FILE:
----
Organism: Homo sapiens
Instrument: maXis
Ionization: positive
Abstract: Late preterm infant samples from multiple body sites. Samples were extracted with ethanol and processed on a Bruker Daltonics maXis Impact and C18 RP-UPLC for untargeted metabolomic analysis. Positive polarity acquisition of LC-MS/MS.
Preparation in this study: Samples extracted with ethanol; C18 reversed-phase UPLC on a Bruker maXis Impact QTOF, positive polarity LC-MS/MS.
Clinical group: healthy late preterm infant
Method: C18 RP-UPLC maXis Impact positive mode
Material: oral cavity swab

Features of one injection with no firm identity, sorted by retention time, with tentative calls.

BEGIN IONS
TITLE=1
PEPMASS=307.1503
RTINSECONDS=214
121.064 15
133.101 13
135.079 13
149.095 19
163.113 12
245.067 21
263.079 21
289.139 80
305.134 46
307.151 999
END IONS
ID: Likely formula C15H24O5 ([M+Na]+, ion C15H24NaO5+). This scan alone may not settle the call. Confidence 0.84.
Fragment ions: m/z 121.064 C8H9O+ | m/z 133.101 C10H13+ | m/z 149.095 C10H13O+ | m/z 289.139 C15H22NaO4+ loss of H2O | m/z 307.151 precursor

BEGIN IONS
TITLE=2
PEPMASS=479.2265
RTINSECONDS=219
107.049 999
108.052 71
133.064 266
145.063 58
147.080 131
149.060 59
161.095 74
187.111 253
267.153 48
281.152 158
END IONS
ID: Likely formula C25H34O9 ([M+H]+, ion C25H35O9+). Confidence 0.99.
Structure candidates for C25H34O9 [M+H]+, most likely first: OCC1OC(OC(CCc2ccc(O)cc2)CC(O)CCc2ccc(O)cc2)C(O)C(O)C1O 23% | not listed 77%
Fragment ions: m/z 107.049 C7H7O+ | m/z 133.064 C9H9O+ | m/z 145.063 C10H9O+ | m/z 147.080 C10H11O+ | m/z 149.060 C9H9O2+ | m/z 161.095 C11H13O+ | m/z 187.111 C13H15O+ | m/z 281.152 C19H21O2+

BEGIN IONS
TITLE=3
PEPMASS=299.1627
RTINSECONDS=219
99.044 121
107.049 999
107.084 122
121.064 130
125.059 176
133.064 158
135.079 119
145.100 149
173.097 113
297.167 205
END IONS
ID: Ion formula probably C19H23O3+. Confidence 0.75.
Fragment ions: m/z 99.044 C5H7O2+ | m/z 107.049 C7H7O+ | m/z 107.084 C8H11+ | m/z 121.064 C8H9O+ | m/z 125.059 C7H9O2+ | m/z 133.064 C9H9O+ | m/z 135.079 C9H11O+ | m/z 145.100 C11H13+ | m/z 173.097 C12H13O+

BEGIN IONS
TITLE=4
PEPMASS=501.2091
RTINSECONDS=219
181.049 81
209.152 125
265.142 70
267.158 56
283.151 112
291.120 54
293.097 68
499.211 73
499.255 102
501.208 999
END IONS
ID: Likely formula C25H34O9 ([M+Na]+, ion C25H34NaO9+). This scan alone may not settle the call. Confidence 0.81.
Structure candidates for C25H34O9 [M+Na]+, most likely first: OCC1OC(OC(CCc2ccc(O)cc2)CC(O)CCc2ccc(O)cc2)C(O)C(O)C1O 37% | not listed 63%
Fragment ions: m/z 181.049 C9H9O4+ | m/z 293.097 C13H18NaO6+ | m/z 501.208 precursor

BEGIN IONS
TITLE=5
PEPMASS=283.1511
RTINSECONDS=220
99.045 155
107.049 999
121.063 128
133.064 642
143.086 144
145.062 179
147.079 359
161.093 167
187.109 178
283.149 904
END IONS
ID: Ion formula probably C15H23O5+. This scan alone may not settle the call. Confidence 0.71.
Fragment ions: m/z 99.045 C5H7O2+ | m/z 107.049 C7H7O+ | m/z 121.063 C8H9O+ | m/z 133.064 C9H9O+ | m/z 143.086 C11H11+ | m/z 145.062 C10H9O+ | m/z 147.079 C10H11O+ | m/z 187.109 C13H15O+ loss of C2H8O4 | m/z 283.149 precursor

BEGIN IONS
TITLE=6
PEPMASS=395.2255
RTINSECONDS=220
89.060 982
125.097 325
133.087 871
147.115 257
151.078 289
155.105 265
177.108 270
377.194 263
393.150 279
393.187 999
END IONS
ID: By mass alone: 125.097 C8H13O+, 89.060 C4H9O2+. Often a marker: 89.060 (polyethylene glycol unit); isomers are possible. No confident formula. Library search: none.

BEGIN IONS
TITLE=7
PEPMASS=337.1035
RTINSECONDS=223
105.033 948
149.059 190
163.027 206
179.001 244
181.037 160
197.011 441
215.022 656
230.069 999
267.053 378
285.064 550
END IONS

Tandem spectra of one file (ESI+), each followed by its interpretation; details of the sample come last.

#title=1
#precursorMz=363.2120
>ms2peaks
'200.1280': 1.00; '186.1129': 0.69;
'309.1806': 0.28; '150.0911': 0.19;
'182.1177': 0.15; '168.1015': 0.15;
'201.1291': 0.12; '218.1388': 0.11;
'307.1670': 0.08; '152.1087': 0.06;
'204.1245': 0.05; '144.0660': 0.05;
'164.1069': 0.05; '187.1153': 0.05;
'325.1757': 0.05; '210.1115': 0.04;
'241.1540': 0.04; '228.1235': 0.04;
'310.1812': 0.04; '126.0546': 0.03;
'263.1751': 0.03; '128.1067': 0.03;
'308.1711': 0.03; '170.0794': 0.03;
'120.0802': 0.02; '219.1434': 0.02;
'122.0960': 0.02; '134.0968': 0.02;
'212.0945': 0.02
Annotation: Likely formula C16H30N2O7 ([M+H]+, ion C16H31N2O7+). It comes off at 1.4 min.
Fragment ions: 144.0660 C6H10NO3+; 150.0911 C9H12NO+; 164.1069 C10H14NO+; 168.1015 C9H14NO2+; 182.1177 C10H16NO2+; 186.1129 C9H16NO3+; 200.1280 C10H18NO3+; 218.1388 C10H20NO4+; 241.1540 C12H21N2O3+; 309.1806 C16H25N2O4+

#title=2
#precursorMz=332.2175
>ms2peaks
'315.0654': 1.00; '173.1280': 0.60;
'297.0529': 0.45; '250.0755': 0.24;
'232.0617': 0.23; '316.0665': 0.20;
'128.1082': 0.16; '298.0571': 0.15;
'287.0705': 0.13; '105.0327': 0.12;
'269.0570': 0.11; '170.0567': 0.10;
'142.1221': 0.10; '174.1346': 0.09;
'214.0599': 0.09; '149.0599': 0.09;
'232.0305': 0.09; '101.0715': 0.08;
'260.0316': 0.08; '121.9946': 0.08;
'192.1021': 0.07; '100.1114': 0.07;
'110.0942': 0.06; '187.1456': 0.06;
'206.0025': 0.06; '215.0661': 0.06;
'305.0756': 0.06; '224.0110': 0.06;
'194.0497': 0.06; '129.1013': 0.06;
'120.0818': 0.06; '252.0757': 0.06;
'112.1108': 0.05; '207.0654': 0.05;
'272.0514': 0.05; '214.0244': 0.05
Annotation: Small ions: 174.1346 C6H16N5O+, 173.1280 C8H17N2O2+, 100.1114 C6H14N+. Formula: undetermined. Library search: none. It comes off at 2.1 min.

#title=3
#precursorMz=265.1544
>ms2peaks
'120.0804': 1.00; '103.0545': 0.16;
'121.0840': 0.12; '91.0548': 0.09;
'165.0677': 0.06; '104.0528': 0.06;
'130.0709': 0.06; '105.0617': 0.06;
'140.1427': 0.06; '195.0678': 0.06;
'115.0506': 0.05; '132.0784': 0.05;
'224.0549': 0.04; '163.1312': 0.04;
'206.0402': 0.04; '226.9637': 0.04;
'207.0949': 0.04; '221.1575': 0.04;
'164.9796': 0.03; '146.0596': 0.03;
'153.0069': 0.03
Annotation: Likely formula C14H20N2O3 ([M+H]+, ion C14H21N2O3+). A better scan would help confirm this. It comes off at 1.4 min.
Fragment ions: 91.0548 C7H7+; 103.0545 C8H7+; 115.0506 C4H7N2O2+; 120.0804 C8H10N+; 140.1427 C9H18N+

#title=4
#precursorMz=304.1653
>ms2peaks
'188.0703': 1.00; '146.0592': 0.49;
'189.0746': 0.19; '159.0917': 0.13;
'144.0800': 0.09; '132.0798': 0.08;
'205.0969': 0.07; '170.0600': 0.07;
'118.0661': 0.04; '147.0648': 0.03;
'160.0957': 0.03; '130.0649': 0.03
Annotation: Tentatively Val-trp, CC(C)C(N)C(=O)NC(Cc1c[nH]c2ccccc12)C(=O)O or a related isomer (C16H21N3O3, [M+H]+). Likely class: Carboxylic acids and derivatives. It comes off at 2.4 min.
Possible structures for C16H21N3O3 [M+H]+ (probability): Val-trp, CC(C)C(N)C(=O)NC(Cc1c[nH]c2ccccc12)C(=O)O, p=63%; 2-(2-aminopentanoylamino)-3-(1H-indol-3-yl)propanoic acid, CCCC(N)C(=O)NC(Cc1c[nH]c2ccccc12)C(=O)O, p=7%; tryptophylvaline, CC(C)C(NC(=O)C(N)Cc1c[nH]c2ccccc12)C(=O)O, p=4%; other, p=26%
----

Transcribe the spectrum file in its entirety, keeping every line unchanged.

Organism: Homo sapiens
Instrument: maXis
Ionization: positive
Abstract: Late preterm infant samples from multiple body sites. Samples were extracted with ethanol and processed on a Bruker Daltonics maXis Impact and C18 RP-UPLC for untargeted metabolomic analysis. Positive polarity acquisition of LC-MS/MS.
Preparation in this study: Samples extracted with ethanol; C18 reversed-phase UPLC on a Bruker maXis Impact QTOF, positive polarity LC-MS/MS.
Clinical group: healthy late preterm infant
Method: C18 RP-UPLC maXis Impact positive mode
Material: oral cavity swab

Features of one injection with no firm identity, sorted by retention time, with tentative calls.

BEGIN IONS
TITLE=1
PEPMASS=307.1503
RTINSECONDS=214
121.064 15
133.101 13
135.079 13
149.095 19
163.113 12
245.067 21
263.079 21
289.139 80
305.134 46
307.151 999
END IONS
ID: Likely formula C15H24O5 ([M+Na]+, ion C15H24NaO5+). This scan alone may not settle the call. Confidence 0.84.
Fragment ions: m/z 121.064 C8H9O+ | m/z 133.101 C10H13+ | m/z 149.095 C10H13O+ | m/z 289.139 C15H22NaO4+ loss of H2O | m/z 307.151 precursor

BEGIN IONS
TITLE=2
PEPMASS=479.2265
RTINSECONDS=219
107.049 999
108.052 71
133.064 266
145.063 58
147.080 131
149.060 59
161.095 74
187.111 253
267.153 48
281.152 158
END IONS
ID: Likely formula C25H34O9 ([M+H]+, ion C25H35O9+). Confidence 0.99.
Structure candidates for C25H34O9 [M+H]+, most likely first: OCC1OC(OC(CCc2ccc(O)cc2)CC(O)CCc2ccc(O)cc2)C(O)C(O)C1O 23% | not listed 77%
Fragment ions: m/z 107.049 C7H7O+ | m/z 133.064 C9H9O+ | m/z 145.063 C10H9O+ | m/z 147.080 C10H11O+ | m/z 149.060 C9H9O2+ | m/z 161.095 C11H13O+ | m/z 187.111 C13H15O+ | m/z 281.152 C19H21O2+

BEGIN IONS
TITLE=3
PEPMASS=299.1627
RTINSECONDS=219
99.044 121
107.049 999
107.084 122
121.064 130
125.059 176
133.064 158
135.079 119
145.100 149
173.097 113
297.167 205
END IONS
ID: Ion formula probably C19H23O3+. Confidence 0.75.
Fragment ions: m/z 99.044 C5H7O2+ | m/z 107.049 C7H7O+ | m/z 107.084 C8H11+ | m/z 121.064 C8H9O+ | m/z 125.059 C7H9O2+ | m/z 133.064 C9H9O+ | m/z 135.079 C9H11O+ | m/z 145.100 C11H13+ | m/z 173.097 C12H13O+

BEGIN IONS
TITLE=4
PEPMASS=501.2091
RTINSECONDS=219
181.049 81
209.152 125
265.142 70
267.158 56
283.151 112
291.120 54
293.097 68
499.211 73
499.255 102
501.208 999
END IONS
ID: Likely formula C25H34O9 ([M+Na]+, ion C25H34NaO9+). This scan alone may not settle the call. Confidence 0.81.
Structure candidates for C25H34O9 [M+Na]+, most likely first: OCC1OC(OC(CCc2ccc(O)cc2)CC(O)CCc2ccc(O)cc2)C(O)C(O)C1O 37% | not listed 63%
Fragment ions: m/z 181.049 C9H9O4+ | m/z 293.097 C13H18NaO6+ | m/z 501.208 precursor

BEGIN IONS
TITLE=5
PEPMASS=283.1511
RTINSECONDS=220
99.045 155
107.049 999
121.063 128
133.064 642
143.086 144
145.062 179
147.079 359
161.093 167
187.109 178
283.149 904
END IONS
ID: Ion formula probably C15H23O5+. This scan alone may not settle the call. Confidence 0.71.
Fragment ions: m/z 99.045 C5H7O2+ | m/z 107.049 C7H7O+ | m/z 121.063 C8H9O+ | m/z 133.064 C9H9O+ | m/z 143.086 C11H11+ | m/z 145.062 C10H9O+ | m/z 147.079 C10H11O+ | m/z 187.109 C13H15O+ loss of C2H8O4 | m/z 283.149 precursor

BEGIN IONS
TITLE=6
PEPMASS=395.2255
RTINSECONDS=220
89.060 982
125.097 325
133.087 871
147.115 257
151.078 289
155.105 265
177.108 270
377.194 263
393.150 279
393.187 999
END IONS
ID: By mass alone: 125.097 C8H13O+, 89.060 C4H9O2+. Often a marker: 89.060 (polyethylene glycol unit); isomers are possible. No confident formula. Library search: none.

BEGIN IONS
TITLE=7
PEPMASS=337.1035
RTINSECONDS=223
105.033 948
149.059 190
163.027 206
179.001 244
181.037 160
197.011 441
215.022 656
230.069 999
267.053 378
285.064 550
END IONS

Tandem spectra of one file (ESI+), each followed by its interpretation; details of the sample come last.

#title=1
#precursorMz=363.2120
>ms2peaks
'200.1280': 1.00; '186.1129': 0.69;
'309.1806': 0.28; '150.0911': 0.19;
'182.1177': 0.15; '168.1015': 0.15;
'201.1291': 0.12; '218.1388': 0.11;
'307.1670': 0.08; '152.1087': 0.06;
'204.1245': 0.05; '144.0660': 0.05;
'164.1069': 0.05; '187.1153': 0.05;
'325.1757': 0.05; '210.1115': 0.04;
'241.1540': 0.04; '228.1235': 0.04;
'310.1812': 0.04; '126.0546': 0.03;
'263.1751': 0.03; '128.1067': 0.03;
'308.1711': 0.03; '170.0794': 0.03;
'120.0802': 0.02; '219.1434': 0.02;
'122.0960': 0.02; '134.0968': 0.02;
'212.0945': 0.02
Annotation: Likely formula C16H30N2O7 ([M+H]+, ion C16H31N2O7+). It comes off at 1.4 min.
Fragment ions: 144.0660 C6H10NO3+; 150.0911 C9H12NO+; 164.1069 C10H14NO+; 168.1015 C9H14NO2+; 182.1177 C10H16NO2+; 186.1129 C9H16NO3+; 200.1280 C10H18NO3+; 218.1388 C10H20NO4+; 241.1540 C12H21N2O3+; 309.1806 C16H25N2O4+

#title=2
#precursorMz=332.2175
>ms2peaks
'315.0654': 1.00; '173.1280': 0.60;
'297.0529': 0.45; '250.0755': 0.24;
'232.0617': 0.23; '316.0665': 0.20;
'128.1082': 0.16; '298.0571': 0.15;
'287.0705': 0.13; '105.0327': 0.12;
'269.0570': 0.11; '170.0567': 0.10;
'142.1221': 0.10; '174.1346': 0.09;
'214.0599': 0.09; '149.0599': 0.09;
'232.0305': 0.09; '101.0715': 0.08;
'260.0316': 0.08; '121.9946': 0.08;
'192.1021': 0.07; '100.1114': 0.07;
'110.0942': 0.06; '187.1456': 0.06;
'206.0025': 0.06; '215.0661': 0.06;
'305.0756': 0.06; '224.0110': 0.06;
'194.0497': 0.06; '129.1013': 0.06;
'120.0818': 0.06; '252.0757': 0.06;
'112.1108': 0.05; '207.0654': 0.05;
'272.0514': 0.05; '214.0244': 0.05
Annotation: Small ions: 174.1346 C6H16N5O+, 173.1280 C8H17N2O2+, 100.1114 C6H14N+. Formula: undetermined. Library search: none. It comes off at 2.1 min.

#title=3
#precursorMz=265.1544
>ms2peaks
'120.0804': 1.00; '103.0545': 0.16;
'121.0840': 0.12; '91.0548': 0.09;
'165.0677': 0.06; '104.0528': 0.06;
'130.0709': 0.06; '105.0617': 0.06;
'140.1427': 0.06; '195.0678': 0.06;
'115.0506': 0.05; '132.0784': 0.05;
'224.0549': 0.04; '163.1312': 0.04;
'206.0402': 0.04; '226.9637': 0.04;
'207.0949': 0.04; '221.1575': 0.04;
'164.9796': 0.03; '146.0596': 0.03;
'153.0069': 0.03
Annotation: Likely formula C14H20N2O3 ([M+H]+, ion C14H21N2O3+). A better scan would help confirm this. It comes off at 1.4 min.
Fragment ions: 91.0548 C7H7+; 103.0545 C8H7+; 115.0506 C4H7N2O2+; 120.0804 C8H10N+; 140.1427 C9H18N+

#title=4
#precursorMz=304.1653
>ms2peaks
'188.0703': 1.00; '146.0592': 0.49;
'189.0746': 0.19; '159.0917': 0.13;
'144.0800': 0.09; '132.0798': 0.08;
'205.0969': 0.07; '170.0600': 0.07;
'118.0661': 0.04; '147.0648': 0.03;
'160.0957': 0.03; '130.0649': 0.03
Annotation: Tentatively Val-trp, CC(C)C(N)C(=O)NC(Cc1c[nH]c2ccccc12)C(=O)O or a related isomer (C16H21N3O3, [M+H]+). Likely class: Carboxylic acids and derivatives. It comes off at 2.4 min.
Possible structures for C16H21N3O3 [M+H]+ (probability): Val-trp, CC(C)C(N)C(=O)NC(Cc1c[nH]c2ccccc12)C(=O)O, p=63%; 2-(2-aminopentanoylamino)-3-(1H-indol-3-yl)propanoic acid, CCCC(N)C(=O)NC(Cc1c[nH]c2ccccc12)C(=O)O, p=7%; tryptophylvaline, CC(C)C(NC(=O)C(N)Cc1c[nH]c2ccccc12)C(=O)O, p=4%; other, p=26%